I had great support and an unbelievable team of people around me, and that's what it takes. It takes a family.
Surfing is a selfish sport - it's just me in the water.
But it isn't just me; you know I got my mom and my brother on both sides of me.
I've got my four kids and my wife every time I stand up, every time I enter the ocean, so there's a lot more to it than just me, and that's kind of what pushes me every day.
Every morning, I wake up early. Every night, I go to bed early. It's for the reasons of making my family proud.
What's some of the training you're doing right now if you can give away any of your secrets?
I've been surfing a lot. I take my physical training very seriously - in the pool, in the ocean, and in my gym.
I have a great team of people who are pushing me, whether they're sparring partners or they're my coaches, and I feel great.
This morning, I did a HighX workout that was programmed by Gabby Reese, Laird Hamilton's wife.
My wife teaches it, and it's high-intensity circuit training - basically 35 minutes of non-stop action.
And I feel great. I got out of that and went straight down into a surf, and the body's right, the mind's right, and it's time to enjoy.
You talk about the mind being right. So what's the mental preparation going into these big tournaments and big waves?
It's terrifying for me.
The mental preparation is that none of these guys, not one of these competitors, has four kids and a wife, and that's what's hard.
That's what I'm challenged with every day, and when I get to surfing, that's the easy part; that's where I get to celebrate.
The last year and a half have been a crazy climb for me, and I believe I'm still climbing. I haven't reached the top of even coming out of this injury.
I feel better than I did before I got injured, but I still believe there's more progression, there's more opportunity for me to become better, and that's the way I look at it every day.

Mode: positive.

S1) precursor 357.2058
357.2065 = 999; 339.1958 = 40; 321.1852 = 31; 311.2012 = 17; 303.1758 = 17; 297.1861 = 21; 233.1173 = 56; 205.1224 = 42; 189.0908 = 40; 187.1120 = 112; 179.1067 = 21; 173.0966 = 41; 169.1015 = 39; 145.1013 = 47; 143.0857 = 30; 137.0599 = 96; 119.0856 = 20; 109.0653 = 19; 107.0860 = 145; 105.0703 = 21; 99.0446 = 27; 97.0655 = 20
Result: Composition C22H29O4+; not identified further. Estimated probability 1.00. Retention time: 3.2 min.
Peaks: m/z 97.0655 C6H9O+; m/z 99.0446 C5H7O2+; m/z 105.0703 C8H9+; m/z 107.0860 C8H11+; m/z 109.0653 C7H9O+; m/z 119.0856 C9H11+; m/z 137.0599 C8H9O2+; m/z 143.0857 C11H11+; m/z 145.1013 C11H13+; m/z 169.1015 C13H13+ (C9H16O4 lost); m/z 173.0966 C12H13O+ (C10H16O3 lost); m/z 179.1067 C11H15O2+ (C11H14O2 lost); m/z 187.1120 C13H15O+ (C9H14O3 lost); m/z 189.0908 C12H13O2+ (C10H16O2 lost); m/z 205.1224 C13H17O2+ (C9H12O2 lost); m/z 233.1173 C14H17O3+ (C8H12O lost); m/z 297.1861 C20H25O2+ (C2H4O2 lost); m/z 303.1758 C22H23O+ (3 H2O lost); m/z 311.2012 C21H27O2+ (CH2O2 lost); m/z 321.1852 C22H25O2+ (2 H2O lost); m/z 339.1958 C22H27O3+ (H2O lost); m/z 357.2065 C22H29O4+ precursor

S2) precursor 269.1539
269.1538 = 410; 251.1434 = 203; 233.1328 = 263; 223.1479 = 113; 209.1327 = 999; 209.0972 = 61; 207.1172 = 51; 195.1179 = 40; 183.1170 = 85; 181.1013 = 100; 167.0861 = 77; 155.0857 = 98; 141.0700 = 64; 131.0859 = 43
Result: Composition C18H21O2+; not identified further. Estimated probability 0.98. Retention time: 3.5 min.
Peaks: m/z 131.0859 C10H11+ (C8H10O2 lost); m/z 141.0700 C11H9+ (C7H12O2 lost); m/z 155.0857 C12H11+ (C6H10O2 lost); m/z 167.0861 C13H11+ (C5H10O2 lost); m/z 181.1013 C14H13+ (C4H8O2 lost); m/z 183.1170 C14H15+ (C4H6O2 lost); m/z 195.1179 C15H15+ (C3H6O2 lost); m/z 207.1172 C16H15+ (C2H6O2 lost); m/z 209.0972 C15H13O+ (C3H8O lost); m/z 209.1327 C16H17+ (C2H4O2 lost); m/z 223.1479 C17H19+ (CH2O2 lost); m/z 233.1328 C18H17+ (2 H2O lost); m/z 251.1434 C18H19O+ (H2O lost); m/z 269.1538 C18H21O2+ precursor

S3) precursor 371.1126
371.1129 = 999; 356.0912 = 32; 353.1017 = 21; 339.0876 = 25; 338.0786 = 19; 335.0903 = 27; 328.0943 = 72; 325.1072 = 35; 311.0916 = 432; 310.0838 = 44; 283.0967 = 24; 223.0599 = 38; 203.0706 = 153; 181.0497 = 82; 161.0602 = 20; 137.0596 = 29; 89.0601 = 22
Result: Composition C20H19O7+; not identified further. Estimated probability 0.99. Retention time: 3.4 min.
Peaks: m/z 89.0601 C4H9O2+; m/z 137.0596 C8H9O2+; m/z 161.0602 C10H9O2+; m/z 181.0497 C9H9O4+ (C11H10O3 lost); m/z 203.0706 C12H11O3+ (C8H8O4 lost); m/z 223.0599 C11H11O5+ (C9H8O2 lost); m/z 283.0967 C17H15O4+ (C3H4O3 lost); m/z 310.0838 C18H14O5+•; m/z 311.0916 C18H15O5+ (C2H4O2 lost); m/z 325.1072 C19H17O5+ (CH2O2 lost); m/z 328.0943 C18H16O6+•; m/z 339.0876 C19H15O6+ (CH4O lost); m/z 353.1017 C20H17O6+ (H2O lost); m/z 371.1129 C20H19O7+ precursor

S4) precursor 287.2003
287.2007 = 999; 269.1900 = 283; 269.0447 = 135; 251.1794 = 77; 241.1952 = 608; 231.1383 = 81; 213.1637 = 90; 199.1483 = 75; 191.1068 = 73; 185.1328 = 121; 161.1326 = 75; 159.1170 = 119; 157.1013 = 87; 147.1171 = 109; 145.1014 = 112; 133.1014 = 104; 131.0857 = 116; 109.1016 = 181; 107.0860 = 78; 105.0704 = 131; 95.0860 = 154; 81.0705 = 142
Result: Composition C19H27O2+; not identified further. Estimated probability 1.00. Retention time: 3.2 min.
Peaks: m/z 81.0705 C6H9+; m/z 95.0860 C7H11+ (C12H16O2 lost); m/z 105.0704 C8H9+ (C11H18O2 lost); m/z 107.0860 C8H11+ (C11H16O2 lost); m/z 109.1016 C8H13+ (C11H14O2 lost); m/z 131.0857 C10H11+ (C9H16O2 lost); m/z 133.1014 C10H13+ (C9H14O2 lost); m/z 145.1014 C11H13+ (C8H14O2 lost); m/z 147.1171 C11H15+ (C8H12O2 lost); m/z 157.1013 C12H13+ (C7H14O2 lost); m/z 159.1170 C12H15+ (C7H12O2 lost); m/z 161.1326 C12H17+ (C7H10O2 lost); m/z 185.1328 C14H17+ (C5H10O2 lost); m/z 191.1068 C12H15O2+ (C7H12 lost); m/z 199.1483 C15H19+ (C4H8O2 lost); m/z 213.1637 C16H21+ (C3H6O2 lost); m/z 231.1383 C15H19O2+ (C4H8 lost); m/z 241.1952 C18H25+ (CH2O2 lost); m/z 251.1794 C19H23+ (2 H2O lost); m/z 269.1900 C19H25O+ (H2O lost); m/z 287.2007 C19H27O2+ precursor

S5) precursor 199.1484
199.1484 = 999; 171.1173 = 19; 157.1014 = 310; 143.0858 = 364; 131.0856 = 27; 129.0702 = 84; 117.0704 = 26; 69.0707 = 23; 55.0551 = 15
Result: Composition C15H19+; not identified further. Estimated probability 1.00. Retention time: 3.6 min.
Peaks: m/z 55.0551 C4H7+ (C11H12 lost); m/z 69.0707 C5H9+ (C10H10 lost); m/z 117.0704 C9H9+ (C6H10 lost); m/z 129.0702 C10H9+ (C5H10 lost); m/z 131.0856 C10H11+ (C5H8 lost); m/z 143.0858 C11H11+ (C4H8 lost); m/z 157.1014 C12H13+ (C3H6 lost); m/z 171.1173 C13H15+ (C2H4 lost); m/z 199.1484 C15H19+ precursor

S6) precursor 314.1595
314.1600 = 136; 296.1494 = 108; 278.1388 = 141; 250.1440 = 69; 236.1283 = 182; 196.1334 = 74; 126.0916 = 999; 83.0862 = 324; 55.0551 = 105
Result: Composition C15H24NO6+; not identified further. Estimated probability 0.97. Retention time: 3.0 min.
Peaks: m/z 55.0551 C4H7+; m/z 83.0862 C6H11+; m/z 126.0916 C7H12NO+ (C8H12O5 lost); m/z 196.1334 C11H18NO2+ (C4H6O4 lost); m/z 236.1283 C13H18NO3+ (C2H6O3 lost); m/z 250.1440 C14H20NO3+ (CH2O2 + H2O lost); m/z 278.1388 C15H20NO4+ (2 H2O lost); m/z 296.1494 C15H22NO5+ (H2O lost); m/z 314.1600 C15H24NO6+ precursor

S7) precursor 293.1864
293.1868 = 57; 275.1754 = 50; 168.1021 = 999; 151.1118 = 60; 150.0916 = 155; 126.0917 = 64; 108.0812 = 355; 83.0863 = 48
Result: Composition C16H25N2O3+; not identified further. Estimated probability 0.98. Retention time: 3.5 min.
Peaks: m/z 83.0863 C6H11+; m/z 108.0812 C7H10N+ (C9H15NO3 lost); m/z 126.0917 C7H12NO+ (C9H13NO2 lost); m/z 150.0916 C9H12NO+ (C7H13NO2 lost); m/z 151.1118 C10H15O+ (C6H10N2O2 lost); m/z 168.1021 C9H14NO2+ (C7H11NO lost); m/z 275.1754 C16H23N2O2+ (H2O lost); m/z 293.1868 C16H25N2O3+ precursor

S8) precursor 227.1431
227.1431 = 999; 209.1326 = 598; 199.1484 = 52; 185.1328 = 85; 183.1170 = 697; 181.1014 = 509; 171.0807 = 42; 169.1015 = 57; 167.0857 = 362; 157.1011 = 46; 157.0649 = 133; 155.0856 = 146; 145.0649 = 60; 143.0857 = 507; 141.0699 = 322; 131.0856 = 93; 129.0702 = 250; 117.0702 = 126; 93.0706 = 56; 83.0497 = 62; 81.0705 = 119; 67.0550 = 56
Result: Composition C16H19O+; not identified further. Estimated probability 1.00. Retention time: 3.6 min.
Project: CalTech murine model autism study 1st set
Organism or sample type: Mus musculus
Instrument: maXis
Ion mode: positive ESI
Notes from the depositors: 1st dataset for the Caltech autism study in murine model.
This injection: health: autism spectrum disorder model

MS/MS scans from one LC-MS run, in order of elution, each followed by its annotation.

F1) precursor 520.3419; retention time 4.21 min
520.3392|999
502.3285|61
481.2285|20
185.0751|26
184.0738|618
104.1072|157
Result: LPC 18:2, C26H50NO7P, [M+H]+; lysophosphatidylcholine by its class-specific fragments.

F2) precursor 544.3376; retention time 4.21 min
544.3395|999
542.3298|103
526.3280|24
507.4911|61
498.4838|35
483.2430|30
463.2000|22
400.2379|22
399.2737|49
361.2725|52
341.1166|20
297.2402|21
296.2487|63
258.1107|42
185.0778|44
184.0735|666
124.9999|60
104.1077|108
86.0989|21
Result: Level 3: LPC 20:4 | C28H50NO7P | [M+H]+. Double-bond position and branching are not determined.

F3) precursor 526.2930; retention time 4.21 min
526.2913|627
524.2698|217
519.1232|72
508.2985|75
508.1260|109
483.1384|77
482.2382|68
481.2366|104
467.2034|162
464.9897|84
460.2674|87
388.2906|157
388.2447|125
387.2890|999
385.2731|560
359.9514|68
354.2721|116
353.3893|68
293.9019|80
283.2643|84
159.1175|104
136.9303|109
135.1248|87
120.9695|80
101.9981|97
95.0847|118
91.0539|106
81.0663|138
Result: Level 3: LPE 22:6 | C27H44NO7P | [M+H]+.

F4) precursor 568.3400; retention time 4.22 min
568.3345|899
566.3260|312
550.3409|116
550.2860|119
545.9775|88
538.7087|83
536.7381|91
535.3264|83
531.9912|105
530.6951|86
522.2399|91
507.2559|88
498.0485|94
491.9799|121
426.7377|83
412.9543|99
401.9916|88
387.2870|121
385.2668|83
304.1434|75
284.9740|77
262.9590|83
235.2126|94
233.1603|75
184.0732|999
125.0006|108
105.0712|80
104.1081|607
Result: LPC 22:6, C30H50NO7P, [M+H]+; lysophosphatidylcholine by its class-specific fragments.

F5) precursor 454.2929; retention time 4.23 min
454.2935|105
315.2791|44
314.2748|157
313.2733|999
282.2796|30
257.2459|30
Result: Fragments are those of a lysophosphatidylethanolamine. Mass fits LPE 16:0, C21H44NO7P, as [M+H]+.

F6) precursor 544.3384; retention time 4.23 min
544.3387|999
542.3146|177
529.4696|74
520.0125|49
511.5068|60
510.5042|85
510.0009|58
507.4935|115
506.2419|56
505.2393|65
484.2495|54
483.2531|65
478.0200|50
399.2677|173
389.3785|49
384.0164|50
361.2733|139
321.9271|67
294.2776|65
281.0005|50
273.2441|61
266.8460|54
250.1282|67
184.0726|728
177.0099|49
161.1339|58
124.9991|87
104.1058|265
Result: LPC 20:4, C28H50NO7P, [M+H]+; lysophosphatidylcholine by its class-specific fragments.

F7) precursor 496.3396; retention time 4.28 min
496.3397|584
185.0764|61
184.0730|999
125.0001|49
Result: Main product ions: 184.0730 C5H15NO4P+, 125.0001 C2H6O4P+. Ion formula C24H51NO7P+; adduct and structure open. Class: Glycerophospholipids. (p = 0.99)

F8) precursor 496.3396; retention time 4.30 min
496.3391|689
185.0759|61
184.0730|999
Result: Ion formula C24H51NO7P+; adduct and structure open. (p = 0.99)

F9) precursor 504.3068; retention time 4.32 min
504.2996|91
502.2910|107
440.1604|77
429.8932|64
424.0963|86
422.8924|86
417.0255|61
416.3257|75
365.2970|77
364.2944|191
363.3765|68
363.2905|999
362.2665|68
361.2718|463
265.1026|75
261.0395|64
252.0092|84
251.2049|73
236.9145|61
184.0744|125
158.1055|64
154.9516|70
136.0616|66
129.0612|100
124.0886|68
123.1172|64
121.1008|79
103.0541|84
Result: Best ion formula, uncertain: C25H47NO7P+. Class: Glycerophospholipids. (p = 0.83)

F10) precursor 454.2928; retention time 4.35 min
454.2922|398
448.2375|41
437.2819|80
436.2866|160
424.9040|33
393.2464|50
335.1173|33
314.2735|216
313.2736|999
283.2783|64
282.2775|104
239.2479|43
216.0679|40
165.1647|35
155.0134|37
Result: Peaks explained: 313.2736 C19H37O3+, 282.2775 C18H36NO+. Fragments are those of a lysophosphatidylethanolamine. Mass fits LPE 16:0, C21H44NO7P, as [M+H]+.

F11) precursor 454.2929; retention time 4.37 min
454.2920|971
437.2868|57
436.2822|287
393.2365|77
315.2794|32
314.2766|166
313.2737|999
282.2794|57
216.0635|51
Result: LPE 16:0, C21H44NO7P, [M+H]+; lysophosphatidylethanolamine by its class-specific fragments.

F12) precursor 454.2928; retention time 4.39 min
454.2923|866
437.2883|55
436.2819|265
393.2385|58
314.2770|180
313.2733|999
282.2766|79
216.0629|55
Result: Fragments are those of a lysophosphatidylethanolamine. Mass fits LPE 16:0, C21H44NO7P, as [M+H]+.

Every day I wake up, I believe I can take a step forward from yesterday, and no matter how far back you take me, I will continue to come forward, and that's where the mental side of things really kicks in.
Understanding I got kids to feed.
Some of these guys are going out there to get points and qualify. For me, it's "I got kids, I got a wife to feed, and I also got to make them happy and proud."
I believe that them seeing me on a podium and also them just seeing me happy is not all about being on a podium or getting wins.
If I'm happy and I feel successful with my performance, that's what matters.
And lately, I've been feeling really good about the way the body has been for farming in and out of the water, and that just creates confidence that I'm already winning.
There's no losing; there's just learning and winning.
What are a couple of your favorite meals? How do you prep all that together? Let's talk about your eating routine a little bit.
Right now is the busiest time of the year for me.
Working with a company like Fresh N' Lean creates a lot of opportunities for me to eat healthy, very fast, on the go, in and out of the house.
My life is a tornado with four kids, three different schools, different types of pickups, and two to three training sessions a day.
Recently, I've been really into a lot of snacks because sometimes I don't have time to heat food.
The other morning, my son Lion and I shared a chia seed coconut banana pudding.
And that's great for me coming in and out of the water with surfing.
It's not too heavy, really light, and filled with great fats and carbs, which create tremendous energy.
It keeps your body from fatiguing, and those are the things that I'm dissecting right now - what are the good fats and the good carbs?
Because that's the kind of stuff that will prevent my body from fatiguing and burning muscle, depending on where I'm at in the day.
I love all the fish, I love the salmon, and I love sweet potatoes.
It's just good to know that you can snack and treat on things that are actually filled with good nutrition.
I'm eating almond butter, coconut, and dark chocolate - things that are great for your body. Obviously, you can't eat ten of them a day, but one or two of them does the trick.
Is there a typical day in life you can give us just a snapshot of?
For me, a busy day would be waking up at 5 am, cooking breakfast for the kids, making a big cup of coffee, and basically getting the kids ready to get on the bus to go to school - that's three of the four kids.
From there, I jump in my truck, drive down the road to my trainer Kahea Hart, to his house, to his gym, put in about an hour and a half of hard training, then come back up to my house, pick up my son Lion, and drop him off at preschool at 9 am.